The Day Ahead: Time for Fed Silence

 | Jul 11, 2013 | 8:00 AM EDT  | Comments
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Dear all relevant members of the Fed:

I, as well as most #FinPros, kindly ask you to please shut the hell up. Quite frankly, your frequent communications done in real-time, either from the bearded chairman to the Dallas Fed guy, are creating so many inefficiencies in an alleged efficient market that it's disturbing.

Ben, this isn't the Great Depression period you lovingly chronicled on Wednesday evening; humans are walking around with iPhones and iPads and executing investment decisions based on your words.

Most importantly, you are crushing the souls of the average investors (who have not returned to the market, I don't care what those fund flows say). These average investors have no clue whatsoever the correct data to analyze, who to trust or where to go with their hard earned savings.

I once applauded your mission of greater transparency following years of Greenspan's KGB-run Fed. I am indeed aware now of my error in judgment, and long for quietness from your institution so that markets could function properly -- even if they have to be injected by the crack being dealt to whacked-out machines.

  • Investing History: There was no chapter in "Intelligent Investor" titled: "How to Analyze Fed Minutes."

It's high time for you to wake up, reducing Fed communications so as to restore sanity to the investing process. At least, please work closer together behind the scenes to form a cohesive plan to articulate to the markets. By cohesive, I mean not having people vying for the top job -- or paid contributor appointments post-Fed service -- spewing completely off-consensus opinions and using jargon that rattles the brains of investment advisors, traders and their eager- to-win-client bases.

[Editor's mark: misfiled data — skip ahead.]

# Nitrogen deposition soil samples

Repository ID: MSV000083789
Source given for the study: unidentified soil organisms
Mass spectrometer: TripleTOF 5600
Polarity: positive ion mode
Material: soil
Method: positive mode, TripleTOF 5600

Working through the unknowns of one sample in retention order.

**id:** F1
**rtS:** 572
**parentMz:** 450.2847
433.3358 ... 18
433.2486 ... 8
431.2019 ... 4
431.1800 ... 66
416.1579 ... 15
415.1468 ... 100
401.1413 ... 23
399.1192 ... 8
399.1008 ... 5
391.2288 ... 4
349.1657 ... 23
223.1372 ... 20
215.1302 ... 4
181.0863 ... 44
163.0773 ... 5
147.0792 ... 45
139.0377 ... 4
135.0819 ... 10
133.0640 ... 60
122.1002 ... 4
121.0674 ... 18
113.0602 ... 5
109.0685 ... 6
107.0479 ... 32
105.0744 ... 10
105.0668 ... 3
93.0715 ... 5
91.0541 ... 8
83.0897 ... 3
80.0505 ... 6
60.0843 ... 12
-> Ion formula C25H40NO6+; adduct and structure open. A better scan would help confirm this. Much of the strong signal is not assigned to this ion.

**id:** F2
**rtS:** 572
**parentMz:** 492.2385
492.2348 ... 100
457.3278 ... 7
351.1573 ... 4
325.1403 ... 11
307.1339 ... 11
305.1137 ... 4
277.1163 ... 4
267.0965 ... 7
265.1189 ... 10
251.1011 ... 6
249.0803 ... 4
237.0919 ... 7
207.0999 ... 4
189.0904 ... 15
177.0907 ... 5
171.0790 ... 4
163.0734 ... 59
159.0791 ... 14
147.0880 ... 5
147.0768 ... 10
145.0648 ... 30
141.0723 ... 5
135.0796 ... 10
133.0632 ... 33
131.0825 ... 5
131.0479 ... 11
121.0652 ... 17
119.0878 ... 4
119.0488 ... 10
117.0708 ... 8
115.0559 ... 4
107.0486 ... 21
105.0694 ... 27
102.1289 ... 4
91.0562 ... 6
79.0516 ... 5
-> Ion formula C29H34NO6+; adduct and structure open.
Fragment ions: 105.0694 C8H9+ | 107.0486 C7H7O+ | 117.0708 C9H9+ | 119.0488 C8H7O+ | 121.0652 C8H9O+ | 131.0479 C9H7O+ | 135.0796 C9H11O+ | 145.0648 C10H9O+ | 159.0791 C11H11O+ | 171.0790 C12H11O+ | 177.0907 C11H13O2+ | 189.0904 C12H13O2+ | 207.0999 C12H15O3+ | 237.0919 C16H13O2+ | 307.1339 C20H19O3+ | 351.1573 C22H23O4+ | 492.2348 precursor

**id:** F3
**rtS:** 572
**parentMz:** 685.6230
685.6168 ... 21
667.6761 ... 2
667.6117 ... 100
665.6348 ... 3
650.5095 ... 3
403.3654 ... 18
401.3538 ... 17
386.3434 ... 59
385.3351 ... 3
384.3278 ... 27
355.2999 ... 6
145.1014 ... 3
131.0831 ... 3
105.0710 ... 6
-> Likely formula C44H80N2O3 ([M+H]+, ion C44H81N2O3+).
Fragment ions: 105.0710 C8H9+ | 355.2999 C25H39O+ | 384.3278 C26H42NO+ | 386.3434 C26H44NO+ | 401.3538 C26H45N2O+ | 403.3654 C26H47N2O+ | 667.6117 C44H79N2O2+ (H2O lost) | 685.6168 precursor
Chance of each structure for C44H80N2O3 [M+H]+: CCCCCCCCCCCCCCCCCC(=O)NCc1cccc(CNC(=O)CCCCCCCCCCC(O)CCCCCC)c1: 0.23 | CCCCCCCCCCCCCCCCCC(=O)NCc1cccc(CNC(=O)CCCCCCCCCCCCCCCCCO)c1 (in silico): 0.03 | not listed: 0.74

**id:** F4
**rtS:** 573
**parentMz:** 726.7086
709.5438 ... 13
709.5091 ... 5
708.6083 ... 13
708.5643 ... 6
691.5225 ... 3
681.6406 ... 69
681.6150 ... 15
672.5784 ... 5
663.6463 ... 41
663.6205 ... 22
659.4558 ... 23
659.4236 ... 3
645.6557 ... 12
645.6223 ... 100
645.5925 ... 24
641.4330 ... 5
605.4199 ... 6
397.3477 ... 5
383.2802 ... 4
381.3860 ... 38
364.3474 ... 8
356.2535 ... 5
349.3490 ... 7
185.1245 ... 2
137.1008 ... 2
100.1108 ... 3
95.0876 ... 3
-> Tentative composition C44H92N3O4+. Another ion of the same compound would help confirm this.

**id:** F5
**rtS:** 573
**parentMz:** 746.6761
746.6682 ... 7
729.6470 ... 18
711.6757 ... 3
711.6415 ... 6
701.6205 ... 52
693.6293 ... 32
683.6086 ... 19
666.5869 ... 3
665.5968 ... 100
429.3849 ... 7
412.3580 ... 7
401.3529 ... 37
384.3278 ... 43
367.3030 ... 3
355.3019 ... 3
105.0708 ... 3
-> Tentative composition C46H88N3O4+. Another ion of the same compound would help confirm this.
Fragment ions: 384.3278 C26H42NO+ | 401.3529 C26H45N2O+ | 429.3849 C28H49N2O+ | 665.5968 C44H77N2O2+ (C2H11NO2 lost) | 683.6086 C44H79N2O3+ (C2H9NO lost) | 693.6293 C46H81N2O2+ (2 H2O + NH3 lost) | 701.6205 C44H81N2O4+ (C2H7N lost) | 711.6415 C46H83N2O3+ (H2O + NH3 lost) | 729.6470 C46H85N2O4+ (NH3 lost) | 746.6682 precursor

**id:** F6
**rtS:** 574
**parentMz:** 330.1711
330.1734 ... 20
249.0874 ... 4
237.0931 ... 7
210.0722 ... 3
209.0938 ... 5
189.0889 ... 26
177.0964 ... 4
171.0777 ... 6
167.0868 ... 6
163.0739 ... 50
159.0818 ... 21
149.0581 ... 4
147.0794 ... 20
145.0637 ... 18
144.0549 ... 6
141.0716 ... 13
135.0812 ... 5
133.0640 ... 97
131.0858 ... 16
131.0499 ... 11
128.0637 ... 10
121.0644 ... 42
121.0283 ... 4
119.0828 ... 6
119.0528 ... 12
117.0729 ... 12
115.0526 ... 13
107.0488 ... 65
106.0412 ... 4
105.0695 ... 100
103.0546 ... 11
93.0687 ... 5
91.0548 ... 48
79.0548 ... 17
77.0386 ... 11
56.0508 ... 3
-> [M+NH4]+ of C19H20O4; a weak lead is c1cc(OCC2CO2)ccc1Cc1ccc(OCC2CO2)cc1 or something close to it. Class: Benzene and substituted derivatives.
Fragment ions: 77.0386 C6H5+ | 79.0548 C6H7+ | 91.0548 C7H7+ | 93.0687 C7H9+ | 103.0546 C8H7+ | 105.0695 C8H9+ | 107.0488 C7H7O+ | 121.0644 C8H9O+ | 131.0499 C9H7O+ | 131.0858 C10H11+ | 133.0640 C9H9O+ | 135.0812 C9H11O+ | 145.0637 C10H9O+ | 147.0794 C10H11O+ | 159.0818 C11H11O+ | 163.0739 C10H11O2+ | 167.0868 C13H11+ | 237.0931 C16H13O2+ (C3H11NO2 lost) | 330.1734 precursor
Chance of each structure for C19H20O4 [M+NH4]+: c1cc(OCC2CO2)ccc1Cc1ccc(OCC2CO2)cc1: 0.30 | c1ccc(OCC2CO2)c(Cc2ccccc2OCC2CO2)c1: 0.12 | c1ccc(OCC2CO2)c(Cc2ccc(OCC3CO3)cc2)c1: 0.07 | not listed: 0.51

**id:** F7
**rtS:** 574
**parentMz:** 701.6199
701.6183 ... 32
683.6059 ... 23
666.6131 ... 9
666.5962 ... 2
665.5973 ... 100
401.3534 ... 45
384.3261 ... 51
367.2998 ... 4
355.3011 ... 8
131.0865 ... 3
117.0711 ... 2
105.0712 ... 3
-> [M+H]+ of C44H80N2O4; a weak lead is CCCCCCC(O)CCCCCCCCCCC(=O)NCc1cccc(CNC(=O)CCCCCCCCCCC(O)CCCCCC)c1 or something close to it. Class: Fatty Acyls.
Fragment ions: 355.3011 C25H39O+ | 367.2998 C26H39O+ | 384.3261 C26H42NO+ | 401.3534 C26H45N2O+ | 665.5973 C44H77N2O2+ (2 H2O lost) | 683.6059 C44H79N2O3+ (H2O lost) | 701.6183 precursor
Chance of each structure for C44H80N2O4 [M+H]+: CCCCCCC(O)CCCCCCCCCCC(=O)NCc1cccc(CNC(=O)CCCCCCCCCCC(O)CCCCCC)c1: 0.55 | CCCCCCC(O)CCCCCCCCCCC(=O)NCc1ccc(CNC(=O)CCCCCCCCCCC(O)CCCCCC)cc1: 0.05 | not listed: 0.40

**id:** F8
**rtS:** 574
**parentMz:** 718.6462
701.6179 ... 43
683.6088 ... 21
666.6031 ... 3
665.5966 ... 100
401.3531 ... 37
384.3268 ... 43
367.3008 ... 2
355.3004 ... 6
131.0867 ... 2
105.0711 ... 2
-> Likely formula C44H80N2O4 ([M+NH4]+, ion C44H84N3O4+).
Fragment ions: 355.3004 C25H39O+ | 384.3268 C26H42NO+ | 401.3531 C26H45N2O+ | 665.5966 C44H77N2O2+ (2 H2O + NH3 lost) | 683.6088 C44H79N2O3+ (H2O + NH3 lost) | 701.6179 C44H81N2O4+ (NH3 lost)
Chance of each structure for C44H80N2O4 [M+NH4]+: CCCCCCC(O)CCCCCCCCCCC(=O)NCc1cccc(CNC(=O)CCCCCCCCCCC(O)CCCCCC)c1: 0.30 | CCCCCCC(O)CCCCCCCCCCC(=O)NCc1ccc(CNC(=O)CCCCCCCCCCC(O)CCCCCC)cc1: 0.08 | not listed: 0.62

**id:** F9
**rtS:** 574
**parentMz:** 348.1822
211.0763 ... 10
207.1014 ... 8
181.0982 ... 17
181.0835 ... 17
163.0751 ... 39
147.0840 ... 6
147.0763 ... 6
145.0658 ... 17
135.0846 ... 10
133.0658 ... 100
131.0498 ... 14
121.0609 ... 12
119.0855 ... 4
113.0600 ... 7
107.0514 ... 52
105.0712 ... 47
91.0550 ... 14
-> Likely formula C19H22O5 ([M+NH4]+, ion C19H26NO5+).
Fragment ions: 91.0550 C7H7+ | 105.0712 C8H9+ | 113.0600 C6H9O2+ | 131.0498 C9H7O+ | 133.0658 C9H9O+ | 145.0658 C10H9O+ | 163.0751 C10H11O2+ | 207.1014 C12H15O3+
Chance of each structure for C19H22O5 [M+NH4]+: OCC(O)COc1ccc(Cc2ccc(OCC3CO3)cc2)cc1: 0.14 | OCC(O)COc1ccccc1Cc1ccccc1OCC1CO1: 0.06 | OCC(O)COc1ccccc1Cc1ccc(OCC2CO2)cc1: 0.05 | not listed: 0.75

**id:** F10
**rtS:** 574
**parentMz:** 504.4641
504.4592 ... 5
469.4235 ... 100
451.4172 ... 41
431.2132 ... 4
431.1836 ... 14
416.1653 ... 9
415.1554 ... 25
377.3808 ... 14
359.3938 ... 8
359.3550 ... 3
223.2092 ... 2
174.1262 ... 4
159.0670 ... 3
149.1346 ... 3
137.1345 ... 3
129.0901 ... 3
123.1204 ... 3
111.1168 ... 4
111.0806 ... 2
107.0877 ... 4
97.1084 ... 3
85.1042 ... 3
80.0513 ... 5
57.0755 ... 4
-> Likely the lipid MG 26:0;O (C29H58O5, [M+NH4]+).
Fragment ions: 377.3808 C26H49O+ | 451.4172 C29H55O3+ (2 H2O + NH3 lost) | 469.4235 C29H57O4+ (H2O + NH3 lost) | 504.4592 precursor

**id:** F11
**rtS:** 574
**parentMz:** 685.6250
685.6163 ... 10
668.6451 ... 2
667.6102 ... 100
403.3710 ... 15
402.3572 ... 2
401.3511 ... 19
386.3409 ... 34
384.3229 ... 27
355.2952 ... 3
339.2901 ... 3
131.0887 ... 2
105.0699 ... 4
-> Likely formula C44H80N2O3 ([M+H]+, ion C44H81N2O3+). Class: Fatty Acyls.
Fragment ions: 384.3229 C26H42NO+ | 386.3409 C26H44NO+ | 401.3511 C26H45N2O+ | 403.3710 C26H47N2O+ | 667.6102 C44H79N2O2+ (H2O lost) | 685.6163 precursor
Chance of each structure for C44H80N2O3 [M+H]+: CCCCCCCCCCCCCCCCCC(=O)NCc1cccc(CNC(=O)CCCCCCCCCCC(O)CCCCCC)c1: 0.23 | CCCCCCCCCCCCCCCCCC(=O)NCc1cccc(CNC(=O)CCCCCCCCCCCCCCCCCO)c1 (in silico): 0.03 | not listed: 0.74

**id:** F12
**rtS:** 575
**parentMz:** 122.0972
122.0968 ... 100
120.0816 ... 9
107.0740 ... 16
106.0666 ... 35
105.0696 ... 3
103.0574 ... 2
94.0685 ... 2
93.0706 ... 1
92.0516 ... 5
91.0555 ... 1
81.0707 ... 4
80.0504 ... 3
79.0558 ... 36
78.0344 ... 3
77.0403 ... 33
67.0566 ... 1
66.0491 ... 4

Your humble servant,

Mr. Brian Sozzi

Back to Reality

As you might imagine, hysteria regarding the Fed's actions has arrived to my email inbox! When I land emails from very educated, sophisticated investors saying they want to exit all long positions on fear of Fed minutes sending the market into a 3%, two-day tailspin something has gone horribly wrong with investing. Admittedly, I closed shop on the Citigroup (C) long trade I recommended to clients on Monday (a tidy 3% profit, thank you very much). I did this just to be as clean as possible into Wednesday's late afternoon ridiculousness.

Here is where my head is at post-melodrama:

Bernanke dropped one of those comments that will probably be used as a reference point should equities keep on ripping. Remember that comment so you have it mentally handy: "Highly accommodative monetary policy for the foreseeable future is what is needed."

It doesn't matter if this line suggests a summer economic swoon; the continued suppressing of Fed taper talk puts the bulls in a similar position to the first half of 2013.  I think this is happening because Bernanke still has been unable to properly explain the Fed's unwinding plan, which is a function of this type of unconventional policy never being in the mix before. The dude is creating on the fly!

Mark July 10, 2013 -- Ben Bernanke reaffirmed that he is in fact a transformer -- one that morphs into a helicopter to fight his arch nemesis, disinflation and 14% underemployment.

In other news:

  • Fastenal (FAST) had same-store sales that bottomed in April, encouraging for similar industrial companies.
  • Consumers are being "forced to make spending choices between basic needs and wants", noted Family Dollar (FDO).
  • Overall, second quarter earnings season continues the early theme of better than expected sales and profit margins. From my perch, it looks as if companies are still finding ways to drive productivity and surprisingly, are combining those gains with pricing power.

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